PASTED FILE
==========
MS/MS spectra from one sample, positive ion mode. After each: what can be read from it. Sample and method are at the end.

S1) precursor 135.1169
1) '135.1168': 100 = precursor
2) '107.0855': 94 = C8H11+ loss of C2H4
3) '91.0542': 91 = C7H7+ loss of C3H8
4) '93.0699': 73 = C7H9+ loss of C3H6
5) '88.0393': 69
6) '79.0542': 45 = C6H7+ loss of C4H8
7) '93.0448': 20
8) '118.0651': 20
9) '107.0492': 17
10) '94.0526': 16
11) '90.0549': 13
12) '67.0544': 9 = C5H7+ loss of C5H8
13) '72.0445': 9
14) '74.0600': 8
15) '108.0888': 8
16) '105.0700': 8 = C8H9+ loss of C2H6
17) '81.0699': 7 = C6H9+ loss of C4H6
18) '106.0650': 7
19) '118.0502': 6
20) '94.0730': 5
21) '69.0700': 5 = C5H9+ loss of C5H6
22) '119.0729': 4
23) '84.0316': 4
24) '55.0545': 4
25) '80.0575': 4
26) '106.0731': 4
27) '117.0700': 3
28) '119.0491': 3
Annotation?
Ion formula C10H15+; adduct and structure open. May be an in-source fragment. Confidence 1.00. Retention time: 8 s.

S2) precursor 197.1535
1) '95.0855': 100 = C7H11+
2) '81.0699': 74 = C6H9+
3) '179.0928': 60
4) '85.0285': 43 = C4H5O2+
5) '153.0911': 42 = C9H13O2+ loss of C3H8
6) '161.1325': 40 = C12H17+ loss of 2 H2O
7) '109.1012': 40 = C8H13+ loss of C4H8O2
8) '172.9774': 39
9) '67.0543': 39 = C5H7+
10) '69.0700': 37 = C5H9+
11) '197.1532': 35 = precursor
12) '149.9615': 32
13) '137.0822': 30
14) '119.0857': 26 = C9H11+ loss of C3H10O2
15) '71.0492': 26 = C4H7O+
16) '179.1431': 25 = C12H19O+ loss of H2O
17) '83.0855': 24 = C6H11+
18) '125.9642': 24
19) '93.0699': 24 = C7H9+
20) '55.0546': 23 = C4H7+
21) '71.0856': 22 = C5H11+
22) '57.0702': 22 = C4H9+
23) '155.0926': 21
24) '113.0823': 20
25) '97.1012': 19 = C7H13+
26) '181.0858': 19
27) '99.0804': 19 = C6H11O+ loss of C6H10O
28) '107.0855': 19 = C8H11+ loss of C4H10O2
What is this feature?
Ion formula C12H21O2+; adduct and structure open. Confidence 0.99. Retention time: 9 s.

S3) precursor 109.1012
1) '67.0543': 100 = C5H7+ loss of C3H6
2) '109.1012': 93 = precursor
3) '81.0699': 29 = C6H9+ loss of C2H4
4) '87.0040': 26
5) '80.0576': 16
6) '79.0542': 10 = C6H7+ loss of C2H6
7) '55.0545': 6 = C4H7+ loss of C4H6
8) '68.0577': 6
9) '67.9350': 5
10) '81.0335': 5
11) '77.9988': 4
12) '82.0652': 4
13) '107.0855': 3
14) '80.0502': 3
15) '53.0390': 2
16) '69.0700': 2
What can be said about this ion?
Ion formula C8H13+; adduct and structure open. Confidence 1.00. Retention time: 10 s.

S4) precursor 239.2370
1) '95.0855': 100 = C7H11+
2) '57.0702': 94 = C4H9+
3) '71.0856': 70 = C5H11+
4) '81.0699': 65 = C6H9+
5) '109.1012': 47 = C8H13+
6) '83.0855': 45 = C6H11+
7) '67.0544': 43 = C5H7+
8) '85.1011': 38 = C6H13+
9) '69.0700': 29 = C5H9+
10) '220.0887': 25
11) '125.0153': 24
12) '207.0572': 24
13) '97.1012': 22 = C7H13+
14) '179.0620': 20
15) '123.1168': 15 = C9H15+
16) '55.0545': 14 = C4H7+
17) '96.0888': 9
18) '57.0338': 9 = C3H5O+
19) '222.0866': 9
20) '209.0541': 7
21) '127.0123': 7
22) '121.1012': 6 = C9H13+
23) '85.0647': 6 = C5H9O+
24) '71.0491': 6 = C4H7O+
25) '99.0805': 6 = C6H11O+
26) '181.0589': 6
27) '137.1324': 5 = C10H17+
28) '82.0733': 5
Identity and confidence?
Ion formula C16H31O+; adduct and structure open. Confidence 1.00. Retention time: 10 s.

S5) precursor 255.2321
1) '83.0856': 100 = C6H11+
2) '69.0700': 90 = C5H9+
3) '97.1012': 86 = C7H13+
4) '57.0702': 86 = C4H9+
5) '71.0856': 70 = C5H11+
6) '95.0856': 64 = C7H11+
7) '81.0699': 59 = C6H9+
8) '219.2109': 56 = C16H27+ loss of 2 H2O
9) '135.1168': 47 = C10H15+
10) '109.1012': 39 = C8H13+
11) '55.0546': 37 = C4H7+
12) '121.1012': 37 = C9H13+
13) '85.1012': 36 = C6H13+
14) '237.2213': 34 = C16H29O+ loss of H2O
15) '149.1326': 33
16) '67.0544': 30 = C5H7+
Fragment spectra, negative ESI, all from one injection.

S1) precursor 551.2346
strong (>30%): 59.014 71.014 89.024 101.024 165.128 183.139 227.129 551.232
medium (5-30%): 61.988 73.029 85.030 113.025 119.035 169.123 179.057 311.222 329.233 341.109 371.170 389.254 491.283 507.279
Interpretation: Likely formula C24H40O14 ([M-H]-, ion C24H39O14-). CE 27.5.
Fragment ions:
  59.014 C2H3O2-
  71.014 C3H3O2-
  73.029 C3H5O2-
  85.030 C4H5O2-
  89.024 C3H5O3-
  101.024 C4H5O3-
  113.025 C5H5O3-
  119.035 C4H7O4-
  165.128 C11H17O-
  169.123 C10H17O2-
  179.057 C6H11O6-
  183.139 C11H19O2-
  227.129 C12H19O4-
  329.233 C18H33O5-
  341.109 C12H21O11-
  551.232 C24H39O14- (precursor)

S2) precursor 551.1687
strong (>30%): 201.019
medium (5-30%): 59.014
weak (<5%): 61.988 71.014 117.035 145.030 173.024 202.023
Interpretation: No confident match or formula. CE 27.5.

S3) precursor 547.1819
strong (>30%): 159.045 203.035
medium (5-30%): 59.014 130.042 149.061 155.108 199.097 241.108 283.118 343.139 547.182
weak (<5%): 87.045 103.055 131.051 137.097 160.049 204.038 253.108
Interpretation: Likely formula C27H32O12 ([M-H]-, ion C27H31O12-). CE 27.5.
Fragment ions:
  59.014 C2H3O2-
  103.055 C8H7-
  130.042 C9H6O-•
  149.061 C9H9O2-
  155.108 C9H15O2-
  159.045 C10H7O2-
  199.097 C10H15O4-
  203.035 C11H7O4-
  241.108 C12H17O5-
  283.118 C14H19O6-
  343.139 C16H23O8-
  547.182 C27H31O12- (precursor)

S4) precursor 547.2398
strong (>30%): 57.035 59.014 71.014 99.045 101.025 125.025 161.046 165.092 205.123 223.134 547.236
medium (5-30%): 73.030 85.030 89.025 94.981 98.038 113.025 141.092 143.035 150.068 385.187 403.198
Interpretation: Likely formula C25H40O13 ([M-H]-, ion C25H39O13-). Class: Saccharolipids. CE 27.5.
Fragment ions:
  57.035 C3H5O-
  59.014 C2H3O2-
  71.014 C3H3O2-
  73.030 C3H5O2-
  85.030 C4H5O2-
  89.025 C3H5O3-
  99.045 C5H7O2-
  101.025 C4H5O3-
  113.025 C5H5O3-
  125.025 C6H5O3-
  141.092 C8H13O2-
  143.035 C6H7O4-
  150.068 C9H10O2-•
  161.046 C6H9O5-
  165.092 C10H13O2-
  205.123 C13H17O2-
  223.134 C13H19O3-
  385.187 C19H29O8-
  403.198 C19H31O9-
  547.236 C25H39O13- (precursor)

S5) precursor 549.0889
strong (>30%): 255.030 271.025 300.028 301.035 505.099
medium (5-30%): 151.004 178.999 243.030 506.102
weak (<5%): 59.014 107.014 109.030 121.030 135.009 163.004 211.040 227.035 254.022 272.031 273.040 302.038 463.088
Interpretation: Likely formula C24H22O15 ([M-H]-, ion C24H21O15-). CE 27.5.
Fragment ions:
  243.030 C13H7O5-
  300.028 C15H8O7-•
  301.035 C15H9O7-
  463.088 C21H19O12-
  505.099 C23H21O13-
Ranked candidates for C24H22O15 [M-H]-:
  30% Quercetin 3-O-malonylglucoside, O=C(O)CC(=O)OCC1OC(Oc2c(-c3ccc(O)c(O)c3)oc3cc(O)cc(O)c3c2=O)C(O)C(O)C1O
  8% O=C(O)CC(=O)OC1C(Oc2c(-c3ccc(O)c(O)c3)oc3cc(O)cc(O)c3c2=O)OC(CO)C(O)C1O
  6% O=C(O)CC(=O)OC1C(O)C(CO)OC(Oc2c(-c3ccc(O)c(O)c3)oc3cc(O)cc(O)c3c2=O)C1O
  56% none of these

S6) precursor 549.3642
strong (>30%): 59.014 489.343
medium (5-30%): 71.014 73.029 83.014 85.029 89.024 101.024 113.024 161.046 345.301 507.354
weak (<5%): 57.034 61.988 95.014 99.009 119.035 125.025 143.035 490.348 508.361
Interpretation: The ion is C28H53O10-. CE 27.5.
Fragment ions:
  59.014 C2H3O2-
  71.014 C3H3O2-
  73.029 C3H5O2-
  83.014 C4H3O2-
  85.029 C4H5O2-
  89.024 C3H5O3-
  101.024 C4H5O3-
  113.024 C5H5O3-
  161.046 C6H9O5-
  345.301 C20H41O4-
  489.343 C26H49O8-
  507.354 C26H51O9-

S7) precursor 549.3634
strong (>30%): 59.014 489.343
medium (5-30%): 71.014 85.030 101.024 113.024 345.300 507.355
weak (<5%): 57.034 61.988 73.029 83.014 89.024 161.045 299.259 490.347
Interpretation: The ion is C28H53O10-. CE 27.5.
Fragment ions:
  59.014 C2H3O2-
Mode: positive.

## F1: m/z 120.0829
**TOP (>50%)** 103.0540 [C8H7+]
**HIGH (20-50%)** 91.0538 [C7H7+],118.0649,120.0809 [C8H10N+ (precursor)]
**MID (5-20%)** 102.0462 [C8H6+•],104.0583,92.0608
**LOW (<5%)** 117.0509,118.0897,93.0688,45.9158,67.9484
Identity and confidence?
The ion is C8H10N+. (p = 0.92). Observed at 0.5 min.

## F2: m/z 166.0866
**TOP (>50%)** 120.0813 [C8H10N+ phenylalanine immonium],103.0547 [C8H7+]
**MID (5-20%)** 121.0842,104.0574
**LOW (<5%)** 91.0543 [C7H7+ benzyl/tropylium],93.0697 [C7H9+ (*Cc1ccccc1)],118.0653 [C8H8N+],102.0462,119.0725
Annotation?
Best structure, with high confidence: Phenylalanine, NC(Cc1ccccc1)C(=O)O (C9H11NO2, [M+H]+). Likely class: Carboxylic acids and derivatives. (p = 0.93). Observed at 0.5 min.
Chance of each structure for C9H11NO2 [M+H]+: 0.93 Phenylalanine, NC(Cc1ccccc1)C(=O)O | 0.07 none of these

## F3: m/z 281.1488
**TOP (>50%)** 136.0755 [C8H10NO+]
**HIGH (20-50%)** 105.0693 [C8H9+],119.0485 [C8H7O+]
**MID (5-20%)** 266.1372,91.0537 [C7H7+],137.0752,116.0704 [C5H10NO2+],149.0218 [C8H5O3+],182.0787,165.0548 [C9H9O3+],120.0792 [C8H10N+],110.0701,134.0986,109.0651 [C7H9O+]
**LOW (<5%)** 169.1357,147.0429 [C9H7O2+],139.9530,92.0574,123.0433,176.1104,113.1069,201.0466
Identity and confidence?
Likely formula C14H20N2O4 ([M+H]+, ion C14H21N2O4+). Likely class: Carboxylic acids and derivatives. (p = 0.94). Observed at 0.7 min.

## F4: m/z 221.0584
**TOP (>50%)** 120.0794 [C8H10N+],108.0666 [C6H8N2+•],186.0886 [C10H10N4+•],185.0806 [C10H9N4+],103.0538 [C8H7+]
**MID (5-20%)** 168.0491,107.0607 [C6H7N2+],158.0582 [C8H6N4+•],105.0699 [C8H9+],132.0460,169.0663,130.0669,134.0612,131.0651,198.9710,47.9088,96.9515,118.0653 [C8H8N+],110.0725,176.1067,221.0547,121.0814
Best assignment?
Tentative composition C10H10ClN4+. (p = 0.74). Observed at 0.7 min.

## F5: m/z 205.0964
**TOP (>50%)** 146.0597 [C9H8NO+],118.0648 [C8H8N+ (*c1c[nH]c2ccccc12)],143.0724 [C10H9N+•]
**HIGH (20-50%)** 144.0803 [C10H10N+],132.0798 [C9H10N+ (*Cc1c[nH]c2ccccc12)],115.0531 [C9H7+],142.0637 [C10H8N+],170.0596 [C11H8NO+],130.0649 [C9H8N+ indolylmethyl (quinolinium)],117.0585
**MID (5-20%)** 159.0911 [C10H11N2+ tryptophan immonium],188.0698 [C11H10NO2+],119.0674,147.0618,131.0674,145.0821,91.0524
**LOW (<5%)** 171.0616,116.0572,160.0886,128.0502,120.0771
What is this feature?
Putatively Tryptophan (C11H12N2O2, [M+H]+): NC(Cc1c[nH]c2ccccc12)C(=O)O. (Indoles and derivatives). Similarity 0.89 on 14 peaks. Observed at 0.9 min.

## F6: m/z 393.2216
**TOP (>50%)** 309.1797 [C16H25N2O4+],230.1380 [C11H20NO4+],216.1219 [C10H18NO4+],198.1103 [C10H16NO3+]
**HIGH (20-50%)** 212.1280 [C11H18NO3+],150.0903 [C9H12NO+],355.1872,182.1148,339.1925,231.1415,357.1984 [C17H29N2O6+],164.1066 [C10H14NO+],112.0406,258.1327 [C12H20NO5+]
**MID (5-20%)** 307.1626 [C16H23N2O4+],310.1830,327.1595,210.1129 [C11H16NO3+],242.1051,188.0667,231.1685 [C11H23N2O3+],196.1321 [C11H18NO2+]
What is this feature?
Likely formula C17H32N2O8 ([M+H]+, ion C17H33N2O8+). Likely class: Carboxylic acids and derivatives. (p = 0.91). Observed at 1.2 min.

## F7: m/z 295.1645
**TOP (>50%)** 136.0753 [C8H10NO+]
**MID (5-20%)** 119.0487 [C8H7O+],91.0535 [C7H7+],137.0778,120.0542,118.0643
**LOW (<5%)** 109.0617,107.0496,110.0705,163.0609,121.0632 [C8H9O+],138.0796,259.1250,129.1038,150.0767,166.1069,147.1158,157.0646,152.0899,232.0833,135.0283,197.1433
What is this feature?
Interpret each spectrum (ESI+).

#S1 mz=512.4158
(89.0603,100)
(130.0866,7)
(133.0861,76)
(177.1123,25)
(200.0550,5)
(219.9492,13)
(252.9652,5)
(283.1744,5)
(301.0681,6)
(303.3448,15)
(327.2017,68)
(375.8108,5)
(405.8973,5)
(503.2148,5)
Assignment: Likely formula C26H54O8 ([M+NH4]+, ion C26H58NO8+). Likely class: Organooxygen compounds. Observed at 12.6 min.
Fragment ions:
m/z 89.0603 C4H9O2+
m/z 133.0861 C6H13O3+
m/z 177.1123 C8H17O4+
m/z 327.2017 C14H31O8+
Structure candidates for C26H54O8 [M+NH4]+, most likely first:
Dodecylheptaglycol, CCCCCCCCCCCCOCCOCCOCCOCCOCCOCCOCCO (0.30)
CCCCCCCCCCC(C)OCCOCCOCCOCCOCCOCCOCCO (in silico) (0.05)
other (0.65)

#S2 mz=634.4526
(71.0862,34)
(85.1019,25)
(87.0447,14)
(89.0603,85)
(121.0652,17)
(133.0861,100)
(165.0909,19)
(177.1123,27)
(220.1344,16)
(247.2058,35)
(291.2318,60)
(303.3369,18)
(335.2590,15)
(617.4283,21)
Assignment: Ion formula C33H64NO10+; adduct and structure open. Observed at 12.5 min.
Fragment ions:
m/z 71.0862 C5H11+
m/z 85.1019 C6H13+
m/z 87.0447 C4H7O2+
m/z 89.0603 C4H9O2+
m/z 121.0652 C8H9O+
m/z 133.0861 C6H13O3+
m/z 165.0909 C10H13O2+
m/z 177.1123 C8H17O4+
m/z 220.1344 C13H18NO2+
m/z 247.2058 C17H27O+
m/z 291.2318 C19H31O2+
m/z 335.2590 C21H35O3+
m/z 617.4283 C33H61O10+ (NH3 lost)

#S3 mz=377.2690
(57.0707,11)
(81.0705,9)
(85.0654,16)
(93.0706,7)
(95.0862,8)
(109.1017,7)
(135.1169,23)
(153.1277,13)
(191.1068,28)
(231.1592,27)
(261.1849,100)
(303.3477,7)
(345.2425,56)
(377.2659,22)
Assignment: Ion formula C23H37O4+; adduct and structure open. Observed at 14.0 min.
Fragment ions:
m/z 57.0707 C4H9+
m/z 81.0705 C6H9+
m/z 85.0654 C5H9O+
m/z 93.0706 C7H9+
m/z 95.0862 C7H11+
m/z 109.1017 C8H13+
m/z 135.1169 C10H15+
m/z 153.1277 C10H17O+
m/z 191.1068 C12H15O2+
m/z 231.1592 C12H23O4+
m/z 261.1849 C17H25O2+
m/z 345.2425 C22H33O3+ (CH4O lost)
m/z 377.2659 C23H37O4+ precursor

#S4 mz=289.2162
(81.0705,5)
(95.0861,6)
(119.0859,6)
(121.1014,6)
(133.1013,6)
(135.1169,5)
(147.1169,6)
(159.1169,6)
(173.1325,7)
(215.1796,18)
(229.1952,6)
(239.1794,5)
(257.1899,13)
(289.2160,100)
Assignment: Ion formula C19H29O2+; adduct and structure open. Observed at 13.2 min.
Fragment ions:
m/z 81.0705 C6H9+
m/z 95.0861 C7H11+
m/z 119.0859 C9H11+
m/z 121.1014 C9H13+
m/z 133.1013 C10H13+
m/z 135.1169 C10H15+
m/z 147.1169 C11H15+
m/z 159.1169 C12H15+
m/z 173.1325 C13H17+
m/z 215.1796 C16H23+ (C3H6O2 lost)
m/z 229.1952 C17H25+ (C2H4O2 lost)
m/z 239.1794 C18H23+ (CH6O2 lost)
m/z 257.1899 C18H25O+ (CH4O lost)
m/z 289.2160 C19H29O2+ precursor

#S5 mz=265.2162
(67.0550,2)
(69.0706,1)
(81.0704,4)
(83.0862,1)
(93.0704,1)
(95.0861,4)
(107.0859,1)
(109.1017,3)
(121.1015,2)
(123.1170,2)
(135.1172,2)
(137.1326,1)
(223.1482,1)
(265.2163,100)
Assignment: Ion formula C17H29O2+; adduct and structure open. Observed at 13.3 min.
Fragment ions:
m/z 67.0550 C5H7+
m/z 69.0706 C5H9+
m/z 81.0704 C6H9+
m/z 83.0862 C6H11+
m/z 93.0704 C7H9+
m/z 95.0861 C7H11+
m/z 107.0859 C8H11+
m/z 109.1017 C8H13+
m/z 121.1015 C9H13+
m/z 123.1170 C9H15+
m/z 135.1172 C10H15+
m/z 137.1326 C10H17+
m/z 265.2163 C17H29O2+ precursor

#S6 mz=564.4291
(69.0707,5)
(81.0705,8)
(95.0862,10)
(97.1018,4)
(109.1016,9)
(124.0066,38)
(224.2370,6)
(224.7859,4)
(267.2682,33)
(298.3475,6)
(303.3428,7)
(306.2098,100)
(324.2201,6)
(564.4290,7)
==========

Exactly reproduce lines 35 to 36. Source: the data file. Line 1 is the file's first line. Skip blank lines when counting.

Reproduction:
2) '81.0699': 74 = C6H9+
3) '179.0928': 60